Author Topic: Astringency and esters.  (Read 1736 times)

Offline lupy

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Astringency and esters.
« on: February 20, 2010, 11:56:12 PM »
I got my scores back from the local comp. (my first). One of my entries took second (kolsch 34.5) but my others failed.
My other entries (IPA, IPA, Stout) ranged from 26 -29+ and the concensus seems to have been "astringency" and "esters"

I grind my own using a Corona - very tight (but no stuck sparges when batch sparging).
I  think my pH is OK - relying on colorphast strips.
I believe the astringency is due to feral hops I have been using. I've decided to stop using the feral hops.
Efficiency is typically 65-70% consistantly.

I'm looking for suggestions to help eliminate the astringency and explain the esters. I too think I noticed the astringency but I can't figure out if it is from the hops or from the grains - grainyness was mentioned.

All-in-all I am pleased with the results and the feedback, though I'd like to have known how I fared, comparatively, in the categories in which I didn't place.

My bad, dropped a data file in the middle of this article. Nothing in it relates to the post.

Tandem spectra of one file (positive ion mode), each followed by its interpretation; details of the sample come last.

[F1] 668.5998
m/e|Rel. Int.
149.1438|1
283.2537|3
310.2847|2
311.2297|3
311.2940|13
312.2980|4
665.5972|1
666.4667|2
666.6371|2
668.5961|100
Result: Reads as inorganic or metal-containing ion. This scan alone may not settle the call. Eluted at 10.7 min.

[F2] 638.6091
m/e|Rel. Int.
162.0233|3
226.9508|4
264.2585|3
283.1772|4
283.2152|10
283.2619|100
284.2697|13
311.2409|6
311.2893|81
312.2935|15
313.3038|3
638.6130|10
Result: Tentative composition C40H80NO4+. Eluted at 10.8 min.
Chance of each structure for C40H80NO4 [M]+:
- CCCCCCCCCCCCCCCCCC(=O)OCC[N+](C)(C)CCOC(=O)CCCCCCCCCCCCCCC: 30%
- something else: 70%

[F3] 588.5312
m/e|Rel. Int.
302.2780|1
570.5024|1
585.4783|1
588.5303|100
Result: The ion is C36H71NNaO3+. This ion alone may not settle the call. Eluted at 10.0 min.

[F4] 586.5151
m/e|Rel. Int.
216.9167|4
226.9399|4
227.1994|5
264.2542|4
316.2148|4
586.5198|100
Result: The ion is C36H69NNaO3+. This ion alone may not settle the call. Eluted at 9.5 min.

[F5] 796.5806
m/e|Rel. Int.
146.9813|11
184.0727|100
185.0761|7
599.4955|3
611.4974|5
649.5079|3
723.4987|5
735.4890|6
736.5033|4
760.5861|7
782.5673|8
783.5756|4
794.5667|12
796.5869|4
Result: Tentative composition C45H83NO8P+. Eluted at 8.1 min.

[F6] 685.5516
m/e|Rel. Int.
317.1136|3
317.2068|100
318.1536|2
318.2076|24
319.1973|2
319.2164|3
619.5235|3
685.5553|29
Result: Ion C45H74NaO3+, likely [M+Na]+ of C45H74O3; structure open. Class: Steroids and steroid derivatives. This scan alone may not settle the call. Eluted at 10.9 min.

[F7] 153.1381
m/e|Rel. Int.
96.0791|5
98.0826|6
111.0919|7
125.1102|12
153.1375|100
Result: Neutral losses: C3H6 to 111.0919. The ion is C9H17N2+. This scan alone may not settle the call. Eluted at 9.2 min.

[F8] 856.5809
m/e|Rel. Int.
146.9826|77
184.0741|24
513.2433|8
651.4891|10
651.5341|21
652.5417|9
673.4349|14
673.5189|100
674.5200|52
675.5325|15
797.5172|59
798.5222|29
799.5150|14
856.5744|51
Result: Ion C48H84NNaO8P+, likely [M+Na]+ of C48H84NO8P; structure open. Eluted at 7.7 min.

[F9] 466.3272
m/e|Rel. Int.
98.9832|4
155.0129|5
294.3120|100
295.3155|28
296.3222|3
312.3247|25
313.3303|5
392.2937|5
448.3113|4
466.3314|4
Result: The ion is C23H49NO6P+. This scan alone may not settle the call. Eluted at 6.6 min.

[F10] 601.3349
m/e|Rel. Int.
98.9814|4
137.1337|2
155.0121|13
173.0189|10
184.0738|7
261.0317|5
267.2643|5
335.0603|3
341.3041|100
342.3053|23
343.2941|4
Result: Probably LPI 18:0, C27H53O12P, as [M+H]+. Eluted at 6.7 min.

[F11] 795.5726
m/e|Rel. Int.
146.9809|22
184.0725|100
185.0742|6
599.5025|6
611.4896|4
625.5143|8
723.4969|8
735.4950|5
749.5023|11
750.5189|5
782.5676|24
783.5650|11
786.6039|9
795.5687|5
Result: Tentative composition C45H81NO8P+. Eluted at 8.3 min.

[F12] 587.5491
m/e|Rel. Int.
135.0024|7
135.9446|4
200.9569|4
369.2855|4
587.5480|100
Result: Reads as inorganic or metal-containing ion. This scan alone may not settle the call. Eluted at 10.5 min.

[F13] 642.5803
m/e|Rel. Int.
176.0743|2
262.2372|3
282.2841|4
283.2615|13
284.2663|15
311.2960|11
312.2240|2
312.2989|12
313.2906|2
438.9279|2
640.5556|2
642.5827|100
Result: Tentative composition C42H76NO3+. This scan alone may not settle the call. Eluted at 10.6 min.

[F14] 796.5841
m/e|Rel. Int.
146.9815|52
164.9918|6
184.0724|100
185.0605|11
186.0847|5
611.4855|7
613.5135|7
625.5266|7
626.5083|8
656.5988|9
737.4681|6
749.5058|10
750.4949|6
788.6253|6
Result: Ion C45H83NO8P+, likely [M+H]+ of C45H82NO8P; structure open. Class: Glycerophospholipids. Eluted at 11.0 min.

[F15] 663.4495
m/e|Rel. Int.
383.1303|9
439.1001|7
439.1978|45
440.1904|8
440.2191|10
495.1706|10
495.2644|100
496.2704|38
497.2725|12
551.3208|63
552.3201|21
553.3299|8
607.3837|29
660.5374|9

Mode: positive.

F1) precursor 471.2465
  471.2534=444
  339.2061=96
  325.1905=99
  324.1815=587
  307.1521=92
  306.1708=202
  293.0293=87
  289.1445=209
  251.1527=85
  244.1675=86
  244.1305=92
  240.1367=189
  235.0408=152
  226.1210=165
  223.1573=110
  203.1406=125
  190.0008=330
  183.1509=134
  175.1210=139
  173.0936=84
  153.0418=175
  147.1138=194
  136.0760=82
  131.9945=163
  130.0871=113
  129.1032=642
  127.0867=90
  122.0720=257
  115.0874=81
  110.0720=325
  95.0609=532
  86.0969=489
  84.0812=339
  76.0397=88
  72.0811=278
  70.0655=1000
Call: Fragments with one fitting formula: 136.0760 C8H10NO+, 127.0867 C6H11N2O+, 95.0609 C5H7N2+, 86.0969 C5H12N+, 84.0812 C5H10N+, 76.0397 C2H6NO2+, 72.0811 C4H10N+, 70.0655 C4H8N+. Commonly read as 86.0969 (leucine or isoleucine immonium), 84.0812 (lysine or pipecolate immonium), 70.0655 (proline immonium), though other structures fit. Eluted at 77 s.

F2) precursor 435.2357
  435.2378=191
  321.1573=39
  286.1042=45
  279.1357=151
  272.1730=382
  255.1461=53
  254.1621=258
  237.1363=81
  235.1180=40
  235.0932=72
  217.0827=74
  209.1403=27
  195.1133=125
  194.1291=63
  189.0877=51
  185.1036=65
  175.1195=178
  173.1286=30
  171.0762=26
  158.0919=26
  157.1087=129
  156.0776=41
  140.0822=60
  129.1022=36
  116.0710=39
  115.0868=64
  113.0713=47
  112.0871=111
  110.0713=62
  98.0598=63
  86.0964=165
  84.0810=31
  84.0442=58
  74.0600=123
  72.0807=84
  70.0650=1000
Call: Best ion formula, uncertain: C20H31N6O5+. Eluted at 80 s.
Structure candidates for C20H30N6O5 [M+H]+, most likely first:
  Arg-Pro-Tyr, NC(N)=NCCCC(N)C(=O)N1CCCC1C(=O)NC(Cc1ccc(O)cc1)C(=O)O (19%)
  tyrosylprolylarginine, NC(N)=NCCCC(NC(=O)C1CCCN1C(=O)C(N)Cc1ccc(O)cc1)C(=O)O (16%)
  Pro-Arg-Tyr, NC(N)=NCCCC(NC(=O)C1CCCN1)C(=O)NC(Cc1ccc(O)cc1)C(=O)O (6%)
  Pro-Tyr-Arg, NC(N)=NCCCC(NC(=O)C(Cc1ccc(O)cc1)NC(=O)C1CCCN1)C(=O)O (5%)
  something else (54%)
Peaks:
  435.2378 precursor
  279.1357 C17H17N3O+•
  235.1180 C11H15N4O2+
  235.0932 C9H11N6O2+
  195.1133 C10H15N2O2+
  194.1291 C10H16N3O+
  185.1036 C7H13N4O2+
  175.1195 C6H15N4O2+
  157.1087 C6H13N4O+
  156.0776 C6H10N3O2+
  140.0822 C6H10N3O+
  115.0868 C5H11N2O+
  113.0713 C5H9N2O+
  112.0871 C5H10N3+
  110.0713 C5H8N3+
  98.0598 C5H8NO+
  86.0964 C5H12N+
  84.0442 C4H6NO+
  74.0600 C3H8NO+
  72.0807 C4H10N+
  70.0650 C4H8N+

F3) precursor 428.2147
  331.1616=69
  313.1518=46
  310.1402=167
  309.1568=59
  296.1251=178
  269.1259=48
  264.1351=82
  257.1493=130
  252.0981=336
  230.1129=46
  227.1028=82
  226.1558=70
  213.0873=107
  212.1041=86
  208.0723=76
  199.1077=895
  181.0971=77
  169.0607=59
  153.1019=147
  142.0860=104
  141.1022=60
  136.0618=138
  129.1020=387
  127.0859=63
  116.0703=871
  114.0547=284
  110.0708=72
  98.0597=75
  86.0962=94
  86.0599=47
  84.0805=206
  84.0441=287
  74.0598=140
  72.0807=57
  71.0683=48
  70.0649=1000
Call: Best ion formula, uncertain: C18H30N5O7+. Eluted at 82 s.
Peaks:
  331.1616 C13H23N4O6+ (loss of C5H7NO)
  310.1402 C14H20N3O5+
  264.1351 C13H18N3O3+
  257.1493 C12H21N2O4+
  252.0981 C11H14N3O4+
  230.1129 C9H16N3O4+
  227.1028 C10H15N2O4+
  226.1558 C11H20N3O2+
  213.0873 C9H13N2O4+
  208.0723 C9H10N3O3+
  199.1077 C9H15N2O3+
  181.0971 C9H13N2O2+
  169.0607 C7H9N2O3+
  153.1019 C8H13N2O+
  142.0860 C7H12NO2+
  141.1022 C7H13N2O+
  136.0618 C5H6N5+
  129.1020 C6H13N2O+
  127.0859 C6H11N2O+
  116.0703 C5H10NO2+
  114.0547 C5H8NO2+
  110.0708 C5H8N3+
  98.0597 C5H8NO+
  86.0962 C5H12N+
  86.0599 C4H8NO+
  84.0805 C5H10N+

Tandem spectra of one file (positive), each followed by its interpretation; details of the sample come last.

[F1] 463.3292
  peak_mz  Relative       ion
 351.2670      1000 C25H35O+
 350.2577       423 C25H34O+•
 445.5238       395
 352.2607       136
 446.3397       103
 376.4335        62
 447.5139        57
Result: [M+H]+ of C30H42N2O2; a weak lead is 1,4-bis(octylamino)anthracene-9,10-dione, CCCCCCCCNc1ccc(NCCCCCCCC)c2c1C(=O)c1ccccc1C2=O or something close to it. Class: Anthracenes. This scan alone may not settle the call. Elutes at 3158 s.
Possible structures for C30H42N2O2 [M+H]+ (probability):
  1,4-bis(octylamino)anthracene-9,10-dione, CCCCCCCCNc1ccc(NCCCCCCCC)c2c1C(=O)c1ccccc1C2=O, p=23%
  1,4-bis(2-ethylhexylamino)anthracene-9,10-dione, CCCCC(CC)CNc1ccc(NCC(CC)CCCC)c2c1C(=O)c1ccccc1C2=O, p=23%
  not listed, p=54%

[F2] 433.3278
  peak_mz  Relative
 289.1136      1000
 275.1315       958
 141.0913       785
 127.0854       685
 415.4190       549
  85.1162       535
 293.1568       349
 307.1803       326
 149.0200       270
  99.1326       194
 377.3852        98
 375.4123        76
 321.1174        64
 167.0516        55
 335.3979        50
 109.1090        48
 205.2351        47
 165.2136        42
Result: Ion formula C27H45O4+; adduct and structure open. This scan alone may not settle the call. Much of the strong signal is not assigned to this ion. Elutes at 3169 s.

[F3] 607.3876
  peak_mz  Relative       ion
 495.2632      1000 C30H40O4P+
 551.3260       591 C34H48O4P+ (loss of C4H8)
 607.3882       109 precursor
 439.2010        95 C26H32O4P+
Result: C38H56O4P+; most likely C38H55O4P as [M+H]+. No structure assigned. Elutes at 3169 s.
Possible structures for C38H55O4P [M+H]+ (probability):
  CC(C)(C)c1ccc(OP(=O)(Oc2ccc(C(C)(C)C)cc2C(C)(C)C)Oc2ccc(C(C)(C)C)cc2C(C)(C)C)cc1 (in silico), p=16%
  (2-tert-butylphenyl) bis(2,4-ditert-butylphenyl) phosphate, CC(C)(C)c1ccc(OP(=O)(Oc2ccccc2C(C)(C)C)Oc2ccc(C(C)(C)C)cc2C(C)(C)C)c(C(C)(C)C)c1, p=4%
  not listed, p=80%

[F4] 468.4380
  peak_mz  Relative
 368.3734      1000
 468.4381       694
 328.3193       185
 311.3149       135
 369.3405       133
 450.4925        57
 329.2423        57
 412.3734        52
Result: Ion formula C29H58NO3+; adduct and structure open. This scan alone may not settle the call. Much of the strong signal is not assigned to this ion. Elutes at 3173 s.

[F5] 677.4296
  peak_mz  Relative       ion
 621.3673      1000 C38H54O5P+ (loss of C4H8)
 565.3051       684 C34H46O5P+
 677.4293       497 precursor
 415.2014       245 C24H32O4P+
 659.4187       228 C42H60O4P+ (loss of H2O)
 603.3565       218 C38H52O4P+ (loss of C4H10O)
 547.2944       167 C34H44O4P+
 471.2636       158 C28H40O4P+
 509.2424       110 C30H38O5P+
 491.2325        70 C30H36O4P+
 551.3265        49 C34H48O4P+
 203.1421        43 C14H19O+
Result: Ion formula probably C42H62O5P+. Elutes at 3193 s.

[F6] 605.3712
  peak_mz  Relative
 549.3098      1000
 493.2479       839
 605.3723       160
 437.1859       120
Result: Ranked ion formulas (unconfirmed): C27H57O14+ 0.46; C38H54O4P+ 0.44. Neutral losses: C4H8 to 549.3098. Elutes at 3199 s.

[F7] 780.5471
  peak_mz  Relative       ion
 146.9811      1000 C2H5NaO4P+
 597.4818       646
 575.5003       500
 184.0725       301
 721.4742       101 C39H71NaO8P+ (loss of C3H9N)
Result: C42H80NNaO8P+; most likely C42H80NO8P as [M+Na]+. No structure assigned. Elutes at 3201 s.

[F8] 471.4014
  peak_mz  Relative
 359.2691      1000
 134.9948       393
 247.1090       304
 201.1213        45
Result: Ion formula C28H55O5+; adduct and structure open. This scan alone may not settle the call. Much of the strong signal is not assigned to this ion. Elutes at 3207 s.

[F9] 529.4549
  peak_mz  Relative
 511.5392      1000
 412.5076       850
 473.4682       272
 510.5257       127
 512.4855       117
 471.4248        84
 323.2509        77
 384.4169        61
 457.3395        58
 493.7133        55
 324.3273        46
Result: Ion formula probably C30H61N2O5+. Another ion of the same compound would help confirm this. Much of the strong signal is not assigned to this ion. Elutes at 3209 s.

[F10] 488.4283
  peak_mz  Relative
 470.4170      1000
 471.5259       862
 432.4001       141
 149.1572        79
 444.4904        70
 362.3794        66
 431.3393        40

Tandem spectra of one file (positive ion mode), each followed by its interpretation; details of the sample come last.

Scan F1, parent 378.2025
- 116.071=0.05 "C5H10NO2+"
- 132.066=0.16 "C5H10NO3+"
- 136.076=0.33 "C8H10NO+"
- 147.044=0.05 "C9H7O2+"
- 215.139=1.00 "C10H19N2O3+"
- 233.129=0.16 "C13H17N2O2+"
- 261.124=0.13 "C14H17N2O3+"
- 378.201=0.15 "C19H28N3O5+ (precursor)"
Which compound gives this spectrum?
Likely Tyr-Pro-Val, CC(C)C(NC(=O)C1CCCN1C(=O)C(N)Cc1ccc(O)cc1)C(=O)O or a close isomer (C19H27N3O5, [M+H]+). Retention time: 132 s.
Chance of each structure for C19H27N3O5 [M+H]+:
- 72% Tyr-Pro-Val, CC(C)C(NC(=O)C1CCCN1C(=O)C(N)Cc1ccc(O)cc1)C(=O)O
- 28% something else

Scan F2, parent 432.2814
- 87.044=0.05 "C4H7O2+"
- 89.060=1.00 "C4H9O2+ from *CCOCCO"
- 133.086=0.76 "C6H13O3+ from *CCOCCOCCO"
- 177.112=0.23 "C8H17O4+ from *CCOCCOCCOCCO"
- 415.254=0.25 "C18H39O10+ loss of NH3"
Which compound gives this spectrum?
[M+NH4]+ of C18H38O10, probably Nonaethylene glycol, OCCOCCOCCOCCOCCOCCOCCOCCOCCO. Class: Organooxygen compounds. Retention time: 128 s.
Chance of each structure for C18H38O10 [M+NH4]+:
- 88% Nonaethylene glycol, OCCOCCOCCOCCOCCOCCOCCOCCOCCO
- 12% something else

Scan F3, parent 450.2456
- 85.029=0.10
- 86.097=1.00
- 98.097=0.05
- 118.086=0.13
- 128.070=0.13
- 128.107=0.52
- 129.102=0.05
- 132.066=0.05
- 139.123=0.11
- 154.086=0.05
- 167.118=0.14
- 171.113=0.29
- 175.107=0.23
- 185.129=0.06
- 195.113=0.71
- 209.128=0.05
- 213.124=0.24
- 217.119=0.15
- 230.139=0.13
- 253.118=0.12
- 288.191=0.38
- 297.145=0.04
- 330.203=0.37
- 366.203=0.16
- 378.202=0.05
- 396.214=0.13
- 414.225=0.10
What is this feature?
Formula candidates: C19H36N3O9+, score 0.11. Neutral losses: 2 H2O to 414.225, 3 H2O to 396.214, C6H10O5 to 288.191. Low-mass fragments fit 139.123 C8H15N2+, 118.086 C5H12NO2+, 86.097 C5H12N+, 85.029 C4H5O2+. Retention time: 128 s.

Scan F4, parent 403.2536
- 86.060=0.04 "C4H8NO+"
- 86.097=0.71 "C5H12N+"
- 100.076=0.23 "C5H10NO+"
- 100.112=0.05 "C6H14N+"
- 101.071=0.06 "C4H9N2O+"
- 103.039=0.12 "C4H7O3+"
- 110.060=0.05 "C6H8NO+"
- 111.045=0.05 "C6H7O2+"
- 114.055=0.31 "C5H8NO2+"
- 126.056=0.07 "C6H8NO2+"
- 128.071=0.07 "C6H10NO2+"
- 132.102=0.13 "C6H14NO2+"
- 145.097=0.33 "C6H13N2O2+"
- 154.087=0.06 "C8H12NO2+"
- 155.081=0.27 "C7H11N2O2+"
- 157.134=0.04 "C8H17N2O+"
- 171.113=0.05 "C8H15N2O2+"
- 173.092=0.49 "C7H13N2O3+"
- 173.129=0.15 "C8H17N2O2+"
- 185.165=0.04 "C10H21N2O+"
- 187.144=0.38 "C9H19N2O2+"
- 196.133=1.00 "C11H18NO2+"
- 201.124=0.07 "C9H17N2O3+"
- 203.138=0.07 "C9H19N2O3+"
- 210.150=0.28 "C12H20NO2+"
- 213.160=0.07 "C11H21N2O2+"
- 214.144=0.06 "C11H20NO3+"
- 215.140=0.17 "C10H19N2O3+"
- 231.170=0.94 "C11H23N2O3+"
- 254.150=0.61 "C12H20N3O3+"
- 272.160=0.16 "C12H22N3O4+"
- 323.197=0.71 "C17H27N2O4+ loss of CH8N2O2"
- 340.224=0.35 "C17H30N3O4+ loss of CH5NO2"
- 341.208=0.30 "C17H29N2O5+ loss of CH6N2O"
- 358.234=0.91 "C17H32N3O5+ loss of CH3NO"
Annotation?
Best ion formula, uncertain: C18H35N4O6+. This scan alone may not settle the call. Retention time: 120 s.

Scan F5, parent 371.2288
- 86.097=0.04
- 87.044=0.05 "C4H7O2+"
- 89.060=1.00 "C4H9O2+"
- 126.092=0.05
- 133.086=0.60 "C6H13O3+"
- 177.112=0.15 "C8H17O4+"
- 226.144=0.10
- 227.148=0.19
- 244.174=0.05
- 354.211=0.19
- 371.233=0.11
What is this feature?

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Offline dean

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Re: Astringency and esters.
« Reply #1 on: February 21, 2010, 09:01:30 AM »
I've been noticing astringency lately also, I've blamed and tried everything in my process but hops.  I have hops that are a year old and I've recently bought a few pounds of pellet hops.  I'm going to buy more.  But, with that said I've also noticed astringency in commercial beers lately.  I bought SN BigFoot and it tastes solventy to me.  Maybe my tastebuds are whacked?   :-\

I've even wondered if S05 hasn't mutated...
« Last Edit: February 21, 2010, 09:05:48 AM by dean »

Offline MDixon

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Re: Astringency and esters.
« Reply #2 on: February 21, 2010, 12:45:11 PM »
Easy on simply accepting Astringency. First take a look at the skill level of the judges and secondly taste the beer. Does it cause a FEELING, a SENSATION in the mouth which is drying (not to be confused with a dry finish) and somewhat puckering. It is NOT a flavor, it is a SENSATION. Too many people at the judging table call a flavor astringency when it is not.